Announcement

Collapse
No announcement yet.

Surface plate stand requirements?

Collapse
X
 
  • Filter
  • Time
  • Show
Clear All
new posts

  • Surface plate stand requirements?

    I couldn't resist Enco's free shipping deal and bought a 12" x 18" granite surface plate and some other stuff. I never noticed the thing is THREE inches thick and weighs 72 pounds!

    Originally, I was thinking I'd store under a workbench and just pull it out on the few occasions that I needed it. I don't think that's a good plan considering the condition of my aging back. I'm now planning to fab up a 36" stand on casters so it can be rolled out of the way when not in use. I also plan to make a plywood cap to cover/protect the s/plate and mount my buffer on top.

    My question is about the construction of the mounting area for the s/plate. I plan to just weld up a rectangle of angle iron to cradle it with 4 legs, a storage shelf or 2 with 2 fixed casters and 2 swivel casters. Are there any special support or mounting considerations to keep in mind to help keep the thing flat?
    Milton

    "Accuracy is the sum total of your compensating mistakes."

    "The thing I hate about an argument is that it always interrupts a discussion." G. K. Chesterton

  • #2
    There are three points defined for support on granite surface plates speced in GGG-P-463c. If your import was inspected and certified on these points it would be a miracle. Since it's small and thick it probably doesn't matter how it's mounted so long as its convenient to use and is more or less level. I have one on a Sears roll around tool chest bonded to the top with silicone with a piece of outdoor carpet between the plate and the sheet metal. It checks out OK with the Federal differential level.
    Last edited by Forrest Addy; 07-03-2009, 03:34 PM.

    Comment


    • #3
      It is true that for a small surface plate a uniform support such as a strong bench should be perfectly ok. However even cheap granite plates may have their Airy points marked on their underside; mine did. If you are a picky about this kind of thing then you could easily build a frame to hold the plate at a good working height supported at these points. See the image for one that I built a while back. The Airy supports are made from bolts with the heads machined flat This frame is designed to fit around a standard kitchen unit carcase, ideal for storing associated kit such as height gauges etc. Mine is bolted down to the floor and levelled fairly carefully, which can be useful. If you make a roll around setup then you need to make sure that it is really stable. A surface plate falling off would ruin your day and anything else in its way. If you want more detailed drawing, let me know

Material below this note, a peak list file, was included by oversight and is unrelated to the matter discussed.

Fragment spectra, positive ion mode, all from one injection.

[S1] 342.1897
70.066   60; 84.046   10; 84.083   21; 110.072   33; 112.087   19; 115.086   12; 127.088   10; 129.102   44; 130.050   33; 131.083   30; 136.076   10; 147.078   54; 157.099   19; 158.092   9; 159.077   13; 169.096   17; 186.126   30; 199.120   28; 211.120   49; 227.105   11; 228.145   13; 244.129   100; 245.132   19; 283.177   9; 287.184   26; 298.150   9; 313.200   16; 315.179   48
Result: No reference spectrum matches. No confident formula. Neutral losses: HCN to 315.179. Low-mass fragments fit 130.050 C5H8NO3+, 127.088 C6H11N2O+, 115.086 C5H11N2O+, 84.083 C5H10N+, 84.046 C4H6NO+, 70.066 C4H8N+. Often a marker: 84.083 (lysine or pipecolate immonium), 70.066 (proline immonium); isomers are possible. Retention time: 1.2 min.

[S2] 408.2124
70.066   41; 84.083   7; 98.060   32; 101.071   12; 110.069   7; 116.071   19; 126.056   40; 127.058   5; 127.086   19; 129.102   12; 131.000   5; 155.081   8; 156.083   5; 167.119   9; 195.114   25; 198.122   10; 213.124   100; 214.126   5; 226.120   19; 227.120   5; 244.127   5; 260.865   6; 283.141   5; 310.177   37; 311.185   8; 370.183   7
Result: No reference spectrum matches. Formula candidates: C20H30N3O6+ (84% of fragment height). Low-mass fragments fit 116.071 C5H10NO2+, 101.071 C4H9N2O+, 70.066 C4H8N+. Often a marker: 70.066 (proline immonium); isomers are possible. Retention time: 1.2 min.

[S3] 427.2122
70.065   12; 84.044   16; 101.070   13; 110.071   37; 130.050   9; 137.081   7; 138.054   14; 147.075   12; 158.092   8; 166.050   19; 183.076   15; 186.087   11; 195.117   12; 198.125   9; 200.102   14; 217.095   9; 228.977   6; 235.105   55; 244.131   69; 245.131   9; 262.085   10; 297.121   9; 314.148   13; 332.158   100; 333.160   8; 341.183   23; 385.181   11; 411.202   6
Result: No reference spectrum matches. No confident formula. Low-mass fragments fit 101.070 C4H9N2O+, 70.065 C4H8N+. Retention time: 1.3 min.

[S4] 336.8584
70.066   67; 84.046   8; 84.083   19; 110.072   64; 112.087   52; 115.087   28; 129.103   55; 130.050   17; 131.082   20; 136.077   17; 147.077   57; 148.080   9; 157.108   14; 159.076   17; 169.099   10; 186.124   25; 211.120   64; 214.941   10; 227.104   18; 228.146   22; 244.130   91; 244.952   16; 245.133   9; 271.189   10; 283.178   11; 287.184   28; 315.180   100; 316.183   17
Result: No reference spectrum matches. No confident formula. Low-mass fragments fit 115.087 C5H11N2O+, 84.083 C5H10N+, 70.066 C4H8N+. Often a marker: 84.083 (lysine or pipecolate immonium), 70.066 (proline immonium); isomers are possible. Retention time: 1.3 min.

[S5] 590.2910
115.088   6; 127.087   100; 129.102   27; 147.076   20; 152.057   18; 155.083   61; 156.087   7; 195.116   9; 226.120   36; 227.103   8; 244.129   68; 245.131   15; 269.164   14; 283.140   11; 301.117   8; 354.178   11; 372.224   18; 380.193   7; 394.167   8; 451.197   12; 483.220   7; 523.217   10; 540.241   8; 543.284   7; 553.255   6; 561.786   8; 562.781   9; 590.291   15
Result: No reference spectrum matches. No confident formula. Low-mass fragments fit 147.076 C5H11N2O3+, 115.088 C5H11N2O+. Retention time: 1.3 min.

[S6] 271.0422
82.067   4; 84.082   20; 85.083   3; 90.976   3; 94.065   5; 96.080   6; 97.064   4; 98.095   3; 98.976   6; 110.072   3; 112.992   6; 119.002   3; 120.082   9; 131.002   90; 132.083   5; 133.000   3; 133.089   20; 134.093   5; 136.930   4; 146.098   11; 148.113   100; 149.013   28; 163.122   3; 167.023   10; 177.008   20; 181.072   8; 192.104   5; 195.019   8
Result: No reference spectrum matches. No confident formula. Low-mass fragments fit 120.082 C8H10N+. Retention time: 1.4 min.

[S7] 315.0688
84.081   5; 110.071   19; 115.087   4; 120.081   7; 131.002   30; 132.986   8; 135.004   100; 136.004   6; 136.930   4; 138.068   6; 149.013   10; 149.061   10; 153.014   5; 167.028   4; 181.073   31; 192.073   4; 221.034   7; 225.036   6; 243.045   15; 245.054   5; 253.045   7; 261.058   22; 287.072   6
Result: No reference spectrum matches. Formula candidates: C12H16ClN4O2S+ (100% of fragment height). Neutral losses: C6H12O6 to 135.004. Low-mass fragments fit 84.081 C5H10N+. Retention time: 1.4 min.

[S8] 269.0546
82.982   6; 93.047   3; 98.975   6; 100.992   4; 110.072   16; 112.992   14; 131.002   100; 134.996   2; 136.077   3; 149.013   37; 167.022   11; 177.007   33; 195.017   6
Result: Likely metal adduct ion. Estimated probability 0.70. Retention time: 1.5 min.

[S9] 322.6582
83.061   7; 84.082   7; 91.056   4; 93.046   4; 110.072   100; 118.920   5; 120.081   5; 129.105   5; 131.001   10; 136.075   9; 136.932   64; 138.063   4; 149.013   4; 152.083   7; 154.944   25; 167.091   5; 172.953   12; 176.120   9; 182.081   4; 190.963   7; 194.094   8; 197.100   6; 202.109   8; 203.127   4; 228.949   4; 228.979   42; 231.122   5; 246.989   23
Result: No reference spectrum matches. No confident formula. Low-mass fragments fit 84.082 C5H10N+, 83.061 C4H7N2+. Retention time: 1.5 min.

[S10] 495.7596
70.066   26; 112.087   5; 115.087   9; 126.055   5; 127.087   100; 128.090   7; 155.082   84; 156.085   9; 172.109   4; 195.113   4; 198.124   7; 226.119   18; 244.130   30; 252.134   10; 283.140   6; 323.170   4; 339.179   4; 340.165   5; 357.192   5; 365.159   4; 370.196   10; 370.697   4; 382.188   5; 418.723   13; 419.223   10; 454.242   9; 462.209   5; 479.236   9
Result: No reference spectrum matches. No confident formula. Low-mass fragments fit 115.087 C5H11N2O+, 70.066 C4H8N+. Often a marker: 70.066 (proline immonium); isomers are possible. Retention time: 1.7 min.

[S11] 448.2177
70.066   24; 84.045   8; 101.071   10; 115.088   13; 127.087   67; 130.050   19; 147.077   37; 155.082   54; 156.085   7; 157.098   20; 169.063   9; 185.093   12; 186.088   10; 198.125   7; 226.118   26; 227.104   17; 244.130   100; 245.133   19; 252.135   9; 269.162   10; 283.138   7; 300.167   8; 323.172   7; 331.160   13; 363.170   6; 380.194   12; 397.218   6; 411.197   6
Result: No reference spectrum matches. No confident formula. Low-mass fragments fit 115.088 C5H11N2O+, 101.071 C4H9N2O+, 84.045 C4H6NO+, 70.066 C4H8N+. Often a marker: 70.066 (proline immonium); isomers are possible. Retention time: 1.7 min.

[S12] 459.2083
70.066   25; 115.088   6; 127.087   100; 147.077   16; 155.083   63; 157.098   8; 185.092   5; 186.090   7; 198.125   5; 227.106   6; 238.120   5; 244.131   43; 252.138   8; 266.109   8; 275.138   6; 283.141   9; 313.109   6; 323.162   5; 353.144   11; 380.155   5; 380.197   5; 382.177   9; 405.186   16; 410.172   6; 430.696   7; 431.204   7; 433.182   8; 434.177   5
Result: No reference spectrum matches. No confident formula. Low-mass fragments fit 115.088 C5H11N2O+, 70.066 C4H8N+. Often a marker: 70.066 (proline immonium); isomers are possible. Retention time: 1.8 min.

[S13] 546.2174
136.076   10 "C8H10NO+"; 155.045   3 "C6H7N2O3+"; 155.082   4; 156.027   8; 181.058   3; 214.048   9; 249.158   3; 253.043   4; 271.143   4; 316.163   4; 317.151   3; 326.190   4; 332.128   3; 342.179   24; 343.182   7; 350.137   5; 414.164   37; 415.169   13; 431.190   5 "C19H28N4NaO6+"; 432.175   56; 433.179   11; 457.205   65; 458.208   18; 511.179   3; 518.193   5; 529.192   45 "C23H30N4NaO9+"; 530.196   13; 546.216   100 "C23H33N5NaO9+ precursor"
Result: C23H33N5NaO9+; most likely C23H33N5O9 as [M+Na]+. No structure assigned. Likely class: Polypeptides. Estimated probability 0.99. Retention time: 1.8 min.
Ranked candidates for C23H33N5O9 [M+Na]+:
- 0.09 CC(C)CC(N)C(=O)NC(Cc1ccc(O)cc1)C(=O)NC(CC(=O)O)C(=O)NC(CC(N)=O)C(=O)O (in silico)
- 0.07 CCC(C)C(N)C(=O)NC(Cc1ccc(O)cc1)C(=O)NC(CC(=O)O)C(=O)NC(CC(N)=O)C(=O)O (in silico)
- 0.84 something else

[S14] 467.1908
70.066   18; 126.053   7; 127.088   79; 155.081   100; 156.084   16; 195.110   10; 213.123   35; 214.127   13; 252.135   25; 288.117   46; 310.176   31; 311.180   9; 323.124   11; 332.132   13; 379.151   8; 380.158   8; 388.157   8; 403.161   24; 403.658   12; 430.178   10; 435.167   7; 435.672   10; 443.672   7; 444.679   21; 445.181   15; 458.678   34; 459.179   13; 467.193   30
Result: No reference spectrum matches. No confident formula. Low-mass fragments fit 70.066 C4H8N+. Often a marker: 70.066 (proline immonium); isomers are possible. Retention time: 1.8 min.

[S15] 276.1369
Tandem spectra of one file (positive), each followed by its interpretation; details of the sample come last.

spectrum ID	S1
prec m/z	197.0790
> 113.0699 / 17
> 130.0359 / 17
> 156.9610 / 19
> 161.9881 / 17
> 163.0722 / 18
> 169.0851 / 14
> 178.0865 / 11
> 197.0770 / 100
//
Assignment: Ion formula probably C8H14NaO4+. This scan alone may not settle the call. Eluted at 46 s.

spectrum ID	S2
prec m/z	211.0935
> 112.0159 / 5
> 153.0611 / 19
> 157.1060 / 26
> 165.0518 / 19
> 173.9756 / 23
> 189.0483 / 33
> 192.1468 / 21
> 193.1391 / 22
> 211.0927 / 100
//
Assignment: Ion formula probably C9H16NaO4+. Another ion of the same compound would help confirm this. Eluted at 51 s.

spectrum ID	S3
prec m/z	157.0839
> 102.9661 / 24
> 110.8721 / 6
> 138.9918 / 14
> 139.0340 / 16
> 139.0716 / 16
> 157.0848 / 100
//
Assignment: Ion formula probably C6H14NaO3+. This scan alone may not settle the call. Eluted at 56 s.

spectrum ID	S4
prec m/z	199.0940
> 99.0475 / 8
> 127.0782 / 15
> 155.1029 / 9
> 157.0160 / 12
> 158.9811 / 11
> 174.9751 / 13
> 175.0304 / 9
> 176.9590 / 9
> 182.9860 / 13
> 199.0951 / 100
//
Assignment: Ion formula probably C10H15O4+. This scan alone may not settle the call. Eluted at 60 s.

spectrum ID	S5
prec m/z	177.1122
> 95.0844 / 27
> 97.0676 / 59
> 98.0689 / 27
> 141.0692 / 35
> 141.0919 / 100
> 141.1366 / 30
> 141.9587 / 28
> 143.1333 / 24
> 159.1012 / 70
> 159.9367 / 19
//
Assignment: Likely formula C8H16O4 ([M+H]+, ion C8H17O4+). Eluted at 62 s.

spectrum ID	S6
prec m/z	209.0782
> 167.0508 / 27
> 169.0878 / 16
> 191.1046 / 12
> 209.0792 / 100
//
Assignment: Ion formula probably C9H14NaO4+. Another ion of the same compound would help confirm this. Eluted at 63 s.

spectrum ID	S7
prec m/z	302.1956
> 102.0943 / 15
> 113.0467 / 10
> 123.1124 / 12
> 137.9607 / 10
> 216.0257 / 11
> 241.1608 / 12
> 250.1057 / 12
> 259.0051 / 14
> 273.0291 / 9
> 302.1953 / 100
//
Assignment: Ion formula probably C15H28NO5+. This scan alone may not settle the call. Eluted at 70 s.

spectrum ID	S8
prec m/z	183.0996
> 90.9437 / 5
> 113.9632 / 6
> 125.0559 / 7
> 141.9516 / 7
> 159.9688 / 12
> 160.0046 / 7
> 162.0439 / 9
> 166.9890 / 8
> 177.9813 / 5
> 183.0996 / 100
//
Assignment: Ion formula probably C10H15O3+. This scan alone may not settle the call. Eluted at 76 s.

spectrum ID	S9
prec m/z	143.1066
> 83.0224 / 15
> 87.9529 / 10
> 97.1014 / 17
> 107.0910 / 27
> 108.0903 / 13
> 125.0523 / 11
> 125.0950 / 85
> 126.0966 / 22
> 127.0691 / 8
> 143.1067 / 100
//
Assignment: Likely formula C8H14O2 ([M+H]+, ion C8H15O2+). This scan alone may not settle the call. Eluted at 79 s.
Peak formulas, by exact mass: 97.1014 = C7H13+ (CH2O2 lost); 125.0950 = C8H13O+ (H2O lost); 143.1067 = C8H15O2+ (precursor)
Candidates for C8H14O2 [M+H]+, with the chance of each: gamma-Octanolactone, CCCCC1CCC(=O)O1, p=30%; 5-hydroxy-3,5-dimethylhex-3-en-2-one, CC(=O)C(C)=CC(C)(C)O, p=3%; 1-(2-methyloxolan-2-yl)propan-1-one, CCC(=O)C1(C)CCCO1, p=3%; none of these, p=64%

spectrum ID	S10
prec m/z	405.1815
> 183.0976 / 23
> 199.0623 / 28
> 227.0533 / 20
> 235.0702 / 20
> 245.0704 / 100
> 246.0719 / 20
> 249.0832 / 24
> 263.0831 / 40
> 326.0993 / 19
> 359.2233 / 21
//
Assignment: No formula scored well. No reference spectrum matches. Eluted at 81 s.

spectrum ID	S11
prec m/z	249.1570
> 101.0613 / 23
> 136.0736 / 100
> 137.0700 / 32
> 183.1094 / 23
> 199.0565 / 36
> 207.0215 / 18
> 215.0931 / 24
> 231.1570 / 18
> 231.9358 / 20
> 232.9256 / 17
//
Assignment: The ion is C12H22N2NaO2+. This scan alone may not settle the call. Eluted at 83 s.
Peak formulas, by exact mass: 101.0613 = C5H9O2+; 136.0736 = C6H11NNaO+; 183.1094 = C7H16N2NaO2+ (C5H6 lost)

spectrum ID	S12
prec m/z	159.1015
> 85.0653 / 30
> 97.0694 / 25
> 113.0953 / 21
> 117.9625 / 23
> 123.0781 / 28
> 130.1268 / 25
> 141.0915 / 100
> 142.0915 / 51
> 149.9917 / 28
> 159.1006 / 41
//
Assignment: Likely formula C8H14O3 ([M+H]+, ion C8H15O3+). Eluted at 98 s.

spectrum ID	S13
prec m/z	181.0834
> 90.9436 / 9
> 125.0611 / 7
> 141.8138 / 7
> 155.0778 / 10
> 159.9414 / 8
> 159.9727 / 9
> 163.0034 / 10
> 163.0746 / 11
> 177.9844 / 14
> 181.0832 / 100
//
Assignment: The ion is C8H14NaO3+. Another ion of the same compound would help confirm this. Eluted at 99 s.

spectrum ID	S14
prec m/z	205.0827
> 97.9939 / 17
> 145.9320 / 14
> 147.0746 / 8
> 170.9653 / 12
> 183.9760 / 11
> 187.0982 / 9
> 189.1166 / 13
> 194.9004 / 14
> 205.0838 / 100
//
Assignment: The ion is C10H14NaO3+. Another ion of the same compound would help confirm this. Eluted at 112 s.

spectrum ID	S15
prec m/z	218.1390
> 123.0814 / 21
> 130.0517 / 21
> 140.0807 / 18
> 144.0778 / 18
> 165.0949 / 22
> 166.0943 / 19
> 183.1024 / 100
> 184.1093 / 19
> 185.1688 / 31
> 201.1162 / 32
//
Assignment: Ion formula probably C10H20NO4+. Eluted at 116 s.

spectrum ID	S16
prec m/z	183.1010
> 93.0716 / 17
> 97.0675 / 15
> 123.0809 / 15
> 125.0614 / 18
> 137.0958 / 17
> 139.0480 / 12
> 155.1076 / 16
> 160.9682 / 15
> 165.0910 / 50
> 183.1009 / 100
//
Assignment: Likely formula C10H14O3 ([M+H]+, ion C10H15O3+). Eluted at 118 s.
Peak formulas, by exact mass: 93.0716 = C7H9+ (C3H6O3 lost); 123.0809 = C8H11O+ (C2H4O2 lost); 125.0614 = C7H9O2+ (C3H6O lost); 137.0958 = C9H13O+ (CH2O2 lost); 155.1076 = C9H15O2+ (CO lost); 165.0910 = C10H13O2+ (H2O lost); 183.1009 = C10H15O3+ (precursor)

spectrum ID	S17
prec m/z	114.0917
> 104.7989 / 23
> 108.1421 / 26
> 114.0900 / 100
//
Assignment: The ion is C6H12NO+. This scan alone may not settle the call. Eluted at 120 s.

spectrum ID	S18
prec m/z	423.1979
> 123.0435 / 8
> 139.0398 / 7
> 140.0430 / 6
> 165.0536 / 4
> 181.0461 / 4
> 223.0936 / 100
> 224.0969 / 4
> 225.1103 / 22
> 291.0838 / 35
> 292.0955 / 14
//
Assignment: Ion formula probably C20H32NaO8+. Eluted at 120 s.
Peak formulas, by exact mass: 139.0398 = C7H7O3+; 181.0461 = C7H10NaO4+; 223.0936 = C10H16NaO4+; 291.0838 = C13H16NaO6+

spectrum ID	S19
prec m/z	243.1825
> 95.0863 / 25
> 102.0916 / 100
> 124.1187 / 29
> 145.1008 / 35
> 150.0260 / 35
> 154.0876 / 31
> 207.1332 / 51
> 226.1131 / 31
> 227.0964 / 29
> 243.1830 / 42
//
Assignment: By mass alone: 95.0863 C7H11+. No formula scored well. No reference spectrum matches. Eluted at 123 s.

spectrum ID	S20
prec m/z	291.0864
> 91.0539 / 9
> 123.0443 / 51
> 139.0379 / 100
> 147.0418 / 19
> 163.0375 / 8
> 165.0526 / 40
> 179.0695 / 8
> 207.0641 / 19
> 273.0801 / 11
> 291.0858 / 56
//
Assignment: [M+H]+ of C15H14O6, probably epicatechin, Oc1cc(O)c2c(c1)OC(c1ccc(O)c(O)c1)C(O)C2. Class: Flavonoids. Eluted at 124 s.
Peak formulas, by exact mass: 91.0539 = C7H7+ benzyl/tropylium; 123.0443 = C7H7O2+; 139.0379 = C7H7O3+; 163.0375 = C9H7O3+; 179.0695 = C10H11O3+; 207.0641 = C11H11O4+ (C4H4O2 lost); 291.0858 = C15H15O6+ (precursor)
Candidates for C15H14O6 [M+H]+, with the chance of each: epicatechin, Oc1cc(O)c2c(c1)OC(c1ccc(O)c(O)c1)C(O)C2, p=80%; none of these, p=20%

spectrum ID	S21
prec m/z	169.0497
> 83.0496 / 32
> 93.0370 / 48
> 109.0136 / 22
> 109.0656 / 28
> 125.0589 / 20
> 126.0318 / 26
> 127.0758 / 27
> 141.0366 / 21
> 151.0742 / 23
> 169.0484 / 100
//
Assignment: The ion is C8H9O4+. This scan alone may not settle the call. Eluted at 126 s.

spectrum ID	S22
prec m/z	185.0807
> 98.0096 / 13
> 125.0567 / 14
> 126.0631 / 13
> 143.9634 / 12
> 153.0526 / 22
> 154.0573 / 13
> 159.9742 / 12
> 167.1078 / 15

http://i122.photobucket.com/albums/o...eassembly2.jpg
      Bill

      Comment


      • #4
        Why not recess the plate into the bench top and have a sturdy cover that fits over it and protects it from debris? It can be ready for use and protected from damage.
        Considering the prices I've seen USA made surface plates sell for at auction, why would anyone buy Chinese? And I don't mean 3x5 foot size. When is a bargain not a bargain??
        Last edited by reggie_obe; 07-03-2009, 07:26 PM.

        Comment


        • #5
          I love this place. Good suggestions & info plus I learned something. I started to ask: "Hey mister, what's an airy point?" but I Googled it and was fascinated to read all about it on Wikepedia.

          I haven't turned mine over to see if the airy points are marked but it appears that one can calculate where they should be, assuming Wikipedia is correct.

          Reggie, I was thinking of doing exactly as you suggest but I think I'd need for the plate to be above the table surface in case I was working with a long workpiece. I don't want to have the plate and it's protective cover sticking up on the otherwise flat worktable.

          I'd much rather buy American but since I work at my "real" job 55 - 70 hrs/wk, I don't seem to find the time Mon/Fri to locate any good used stuff. I have found some really nice American made cutting tools though at a couple yard sales and was ecstatic to get them.
          Milton

          "Accuracy is the sum total of your compensating mistakes."

          "The thing I hate about an argument is that it always interrupts a discussion." G. K. Chesterton

          Comment


          • #6
            Here's the Fed Spec.

            http://www.tru-stone.com/pdf/Fed%20S...GGG-P-463c.pdf

            Comment


            • #7
              Thanks Forrest & Glenn! It's now saved to my Machining Reference Docs folder on the shop PC. Much more than I can comprehend or use right now but hey, you never know.
              Milton

              "Accuracy is the sum total of your compensating mistakes."

              "The thing I hate about an argument is that it always interrupts a discussion." G. K. Chesterton

              Comment


              • #8
                My Starrett 2x3' sits on it's facotry stand atop three hockey pucks,Dunno if that's original to it,but they seem to be working fine.The stand is nothing but bent up 11ga plate and a few carrage bolts.It's got bolt holes in the bottom for casters too.
                I just need one more tool,just one!

                Comment

                Working...
                X